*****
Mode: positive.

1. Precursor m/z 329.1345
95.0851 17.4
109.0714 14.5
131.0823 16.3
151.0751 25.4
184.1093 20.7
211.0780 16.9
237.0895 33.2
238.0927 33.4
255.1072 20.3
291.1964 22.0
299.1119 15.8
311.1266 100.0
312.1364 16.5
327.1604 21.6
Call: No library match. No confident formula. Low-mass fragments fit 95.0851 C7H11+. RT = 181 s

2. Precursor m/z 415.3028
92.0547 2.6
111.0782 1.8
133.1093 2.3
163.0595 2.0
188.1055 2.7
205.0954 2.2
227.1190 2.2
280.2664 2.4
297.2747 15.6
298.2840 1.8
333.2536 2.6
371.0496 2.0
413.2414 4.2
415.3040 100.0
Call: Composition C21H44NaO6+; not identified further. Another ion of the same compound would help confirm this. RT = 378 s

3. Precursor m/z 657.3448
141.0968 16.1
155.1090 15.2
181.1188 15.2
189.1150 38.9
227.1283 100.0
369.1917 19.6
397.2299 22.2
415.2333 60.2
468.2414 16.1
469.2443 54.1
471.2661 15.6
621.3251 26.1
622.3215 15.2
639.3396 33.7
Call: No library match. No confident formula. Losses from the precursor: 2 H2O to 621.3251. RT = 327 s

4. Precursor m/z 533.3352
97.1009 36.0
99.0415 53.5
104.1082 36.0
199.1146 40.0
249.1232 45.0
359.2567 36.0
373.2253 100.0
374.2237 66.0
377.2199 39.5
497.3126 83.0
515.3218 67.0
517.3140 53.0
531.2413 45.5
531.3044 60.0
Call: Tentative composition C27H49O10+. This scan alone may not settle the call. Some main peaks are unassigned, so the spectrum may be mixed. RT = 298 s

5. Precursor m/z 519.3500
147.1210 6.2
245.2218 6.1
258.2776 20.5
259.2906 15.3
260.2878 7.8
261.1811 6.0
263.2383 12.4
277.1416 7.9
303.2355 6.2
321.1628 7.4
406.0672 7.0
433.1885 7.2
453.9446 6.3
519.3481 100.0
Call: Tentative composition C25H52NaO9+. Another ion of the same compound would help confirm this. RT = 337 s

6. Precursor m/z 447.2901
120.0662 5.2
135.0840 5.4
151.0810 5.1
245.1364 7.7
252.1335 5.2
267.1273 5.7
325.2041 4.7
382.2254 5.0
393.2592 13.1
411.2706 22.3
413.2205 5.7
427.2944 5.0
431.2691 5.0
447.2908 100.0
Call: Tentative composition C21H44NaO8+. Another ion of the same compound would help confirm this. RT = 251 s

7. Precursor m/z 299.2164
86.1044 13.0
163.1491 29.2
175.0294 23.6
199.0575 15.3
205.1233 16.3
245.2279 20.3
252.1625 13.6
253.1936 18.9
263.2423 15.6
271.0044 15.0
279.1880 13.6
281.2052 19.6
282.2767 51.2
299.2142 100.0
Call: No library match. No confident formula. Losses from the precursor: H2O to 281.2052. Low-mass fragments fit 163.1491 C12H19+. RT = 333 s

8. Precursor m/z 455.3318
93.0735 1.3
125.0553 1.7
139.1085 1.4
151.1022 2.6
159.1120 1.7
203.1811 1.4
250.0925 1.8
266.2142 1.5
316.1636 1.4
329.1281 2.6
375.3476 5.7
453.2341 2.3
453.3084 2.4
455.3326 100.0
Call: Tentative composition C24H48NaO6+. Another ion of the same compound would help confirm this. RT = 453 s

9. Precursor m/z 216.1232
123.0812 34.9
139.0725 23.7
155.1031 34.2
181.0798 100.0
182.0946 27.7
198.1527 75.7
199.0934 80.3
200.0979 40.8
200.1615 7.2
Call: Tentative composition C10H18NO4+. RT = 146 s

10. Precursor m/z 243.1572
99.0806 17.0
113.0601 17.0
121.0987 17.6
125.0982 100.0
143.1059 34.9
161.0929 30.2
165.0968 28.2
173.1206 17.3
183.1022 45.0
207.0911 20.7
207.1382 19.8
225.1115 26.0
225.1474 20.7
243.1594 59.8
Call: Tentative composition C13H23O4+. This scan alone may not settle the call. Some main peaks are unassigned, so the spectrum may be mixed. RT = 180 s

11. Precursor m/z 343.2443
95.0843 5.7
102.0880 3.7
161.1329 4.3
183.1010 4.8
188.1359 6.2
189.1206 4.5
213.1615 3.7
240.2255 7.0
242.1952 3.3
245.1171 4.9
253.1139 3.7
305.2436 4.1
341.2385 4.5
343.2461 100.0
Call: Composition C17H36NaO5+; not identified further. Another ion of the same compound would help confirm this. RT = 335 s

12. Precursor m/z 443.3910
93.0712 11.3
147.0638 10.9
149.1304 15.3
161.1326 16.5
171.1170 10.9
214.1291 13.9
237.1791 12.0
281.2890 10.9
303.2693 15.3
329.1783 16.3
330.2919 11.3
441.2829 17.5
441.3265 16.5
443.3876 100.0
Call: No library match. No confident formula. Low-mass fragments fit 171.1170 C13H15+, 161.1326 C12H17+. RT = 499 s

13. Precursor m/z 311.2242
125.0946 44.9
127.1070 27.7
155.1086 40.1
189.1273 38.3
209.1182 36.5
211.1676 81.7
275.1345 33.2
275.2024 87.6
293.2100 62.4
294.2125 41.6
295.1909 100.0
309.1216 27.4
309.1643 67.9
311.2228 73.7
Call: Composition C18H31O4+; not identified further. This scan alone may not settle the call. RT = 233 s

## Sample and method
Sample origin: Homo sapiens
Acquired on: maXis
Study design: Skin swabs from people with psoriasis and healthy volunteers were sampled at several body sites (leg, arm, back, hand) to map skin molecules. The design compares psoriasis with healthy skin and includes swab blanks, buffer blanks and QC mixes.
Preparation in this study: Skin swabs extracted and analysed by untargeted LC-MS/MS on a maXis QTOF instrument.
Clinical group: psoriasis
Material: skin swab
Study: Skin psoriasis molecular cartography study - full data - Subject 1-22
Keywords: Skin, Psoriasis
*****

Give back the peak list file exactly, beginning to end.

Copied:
Mode: positive.

1. Precursor m/z 329.1345
95.0851 17.4
109.0714 14.5
131.0823 16.3
151.0751 25.4
184.1093 20.7
211.0780 16.9
237.0895 33.2
238.0927 33.4
255.1072 20.3
291.1964 22.0
299.1119 15.8
311.1266 100.0
312.1364 16.5
327.1604 21.6
Call: No library match. No confident formula. Low-mass fragments fit 95.0851 C7H11+. RT = 181 s

2. Precursor m/z 415.3028
92.0547 2.6
111.0782 1.8
133.1093 2.3
163.0595 2.0
188.1055 2.7
205.0954 2.2
227.1190 2.2
280.2664 2.4
297.2747 15.6
298.2840 1.8
333.2536 2.6
371.0496 2.0
413.2414 4.2
415.3040 100.0
Call: Composition C21H44NaO6+; not identified further. Another ion of the same compound would help confirm this. RT = 378 s

3. Precursor m/z 657.3448
141.0968 16.1
155.1090 15.2
181.1188 15.2
189.1150 38.9
227.1283 100.0
369.1917 19.6
397.2299 22.2
415.2333 60.2
468.2414 16.1
469.2443 54.1
471.2661 15.6
621.3251 26.1
622.3215 15.2
639.3396 33.7
Call: No library match. No confident formula. Losses from the precursor: 2 H2O to 621.3251. RT = 327 s

4. Precursor m/z 533.3352
97.1009 36.0
99.0415 53.5
104.1082 36.0
199.1146 40.0
249.1232 45.0
359.2567 36.0
373.2253 100.0
374.2237 66.0
377.2199 39.5
497.3126 83.0
515.3218 67.0
517.3140 53.0
531.2413 45.5
531.3044 60.0
Call: Tentative composition C27H49O10+. This scan alone may not settle the call. Some main peaks are unassigned, so the spectrum may be mixed. RT = 298 s

5. Precursor m/z 519.3500
147.1210 6.2
245.2218 6.1
258.2776 20.5
259.2906 15.3
260.2878 7.8
261.1811 6.0
263.2383 12.4
277.1416 7.9
303.2355 6.2
321.1628 7.4
406.0672 7.0
433.1885 7.2
453.9446 6.3
519.3481 100.0
Call: Tentative composition C25H52NaO9+. Another ion of the same compound would help confirm this. RT = 337 s

6. Precursor m/z 447.2901
120.0662 5.2
135.0840 5.4
151.0810 5.1
245.1364 7.7
252.1335 5.2
267.1273 5.7
325.2041 4.7
382.2254 5.0
393.2592 13.1
411.2706 22.3
413.2205 5.7
427.2944 5.0
431.2691 5.0
447.2908 100.0
Call: Tentative composition C21H44NaO8+. Another ion of the same compound would help confirm this. RT = 251 s

7. Precursor m/z 299.2164
86.1044 13.0
163.1491 29.2
175.0294 23.6
199.0575 15.3
205.1233 16.3
245.2279 20.3
252.1625 13.6
253.1936 18.9
263.2423 15.6
271.0044 15.0
279.1880 13.6
281.2052 19.6
282.2767 51.2
299.2142 100.0
Call: No library match. No confident formula. Losses from the precursor: H2O to 281.2052. Low-mass fragments fit 163.1491 C12H19+. RT = 333 s

8. Precursor m/z 455.3318
93.0735 1.3
125.0553 1.7
139.1085 1.4
151.1022 2.6
159.1120 1.7
203.1811 1.4
250.0925 1.8
266.2142 1.5
316.1636 1.4
329.1281 2.6
375.3476 5.7
453.2341 2.3
453.3084 2.4
455.3326 100.0
Call: Tentative composition C24H48NaO6+. Another ion of the same compound would help confirm this. RT = 453 s

9. Precursor m/z 216.1232
123.0812 34.9
139.0725 23.7
155.1031 34.2
181.0798 100.0
182.0946 27.7
198.1527 75.7
199.0934 80.3
200.0979 40.8
200.1615 7.2
Call: Tentative composition C10H18NO4+. RT = 146 s

10. Precursor m/z 243.1572
99.0806 17.0
113.0601 17.0
121.0987 17.6
125.0982 100.0
143.1059 34.9
161.0929 30.2
165.0968 28.2
173.1206 17.3
183.1022 45.0
207.0911 20.7
207.1382 19.8
225.1115 26.0
225.1474 20.7
243.1594 59.8
Call: Tentative composition C13H23O4+. This scan alone may not settle the call. Some main peaks are unassigned, so the spectrum may be mixed. RT = 180 s

11. Precursor m/z 343.2443
95.0843 5.7
102.0880 3.7
161.1329 4.3
183.1010 4.8
188.1359 6.2
189.1206 4.5
213.1615 3.7
240.2255 7.0
242.1952 3.3
245.1171 4.9
253.1139 3.7
305.2436 4.1
341.2385 4.5
343.2461 100.0
Call: Composition C17H36NaO5+; not identified further. Another ion of the same compound would help confirm this. RT = 335 s

12. Precursor m/z 443.3910
93.0712 11.3
147.0638 10.9
149.1304 15.3
161.1326 16.5
171.1170 10.9
214.1291 13.9
237.1791 12.0
281.2890 10.9
303.2693 15.3
329.1783 16.3
330.2919 11.3
441.2829 17.5
441.3265 16.5
443.3876 100.0
Call: No library match. No confident formula. Low-mass fragments fit 171.1170 C13H15+, 161.1326 C12H17+. RT = 499 s

13. Precursor m/z 311.2242
125.0946 44.9
127.1070 27.7
155.1086 40.1
189.1273 38.3
209.1182 36.5
211.1676 81.7
275.1345 33.2
275.2024 87.6
293.2100 62.4
294.2125 41.6
295.1909 100.0
309.1216 27.4
309.1643 67.9
311.2228 73.7
Call: Composition C18H31O4+; not identified further. This scan alone may not settle the call. RT = 233 s

## Sample and method
Sample origin: Homo sapiens
Acquired on: maXis
Study design: Skin swabs from people with psoriasis and healthy volunteers were sampled at several body sites (leg, arm, back, hand) to map skin molecules. The design compares psoriasis with healthy skin and includes swab blanks, buffer blanks and QC mixes.
Preparation in this study: Skin swabs extracted and analysed by untargeted LC-MS/MS on a maXis QTOF instrument.
Clinical group: psoriasis
Material: skin swab
Study: Skin psoriasis molecular cartography study - full data - Subject 1-22
Keywords: Skin, Psoriasis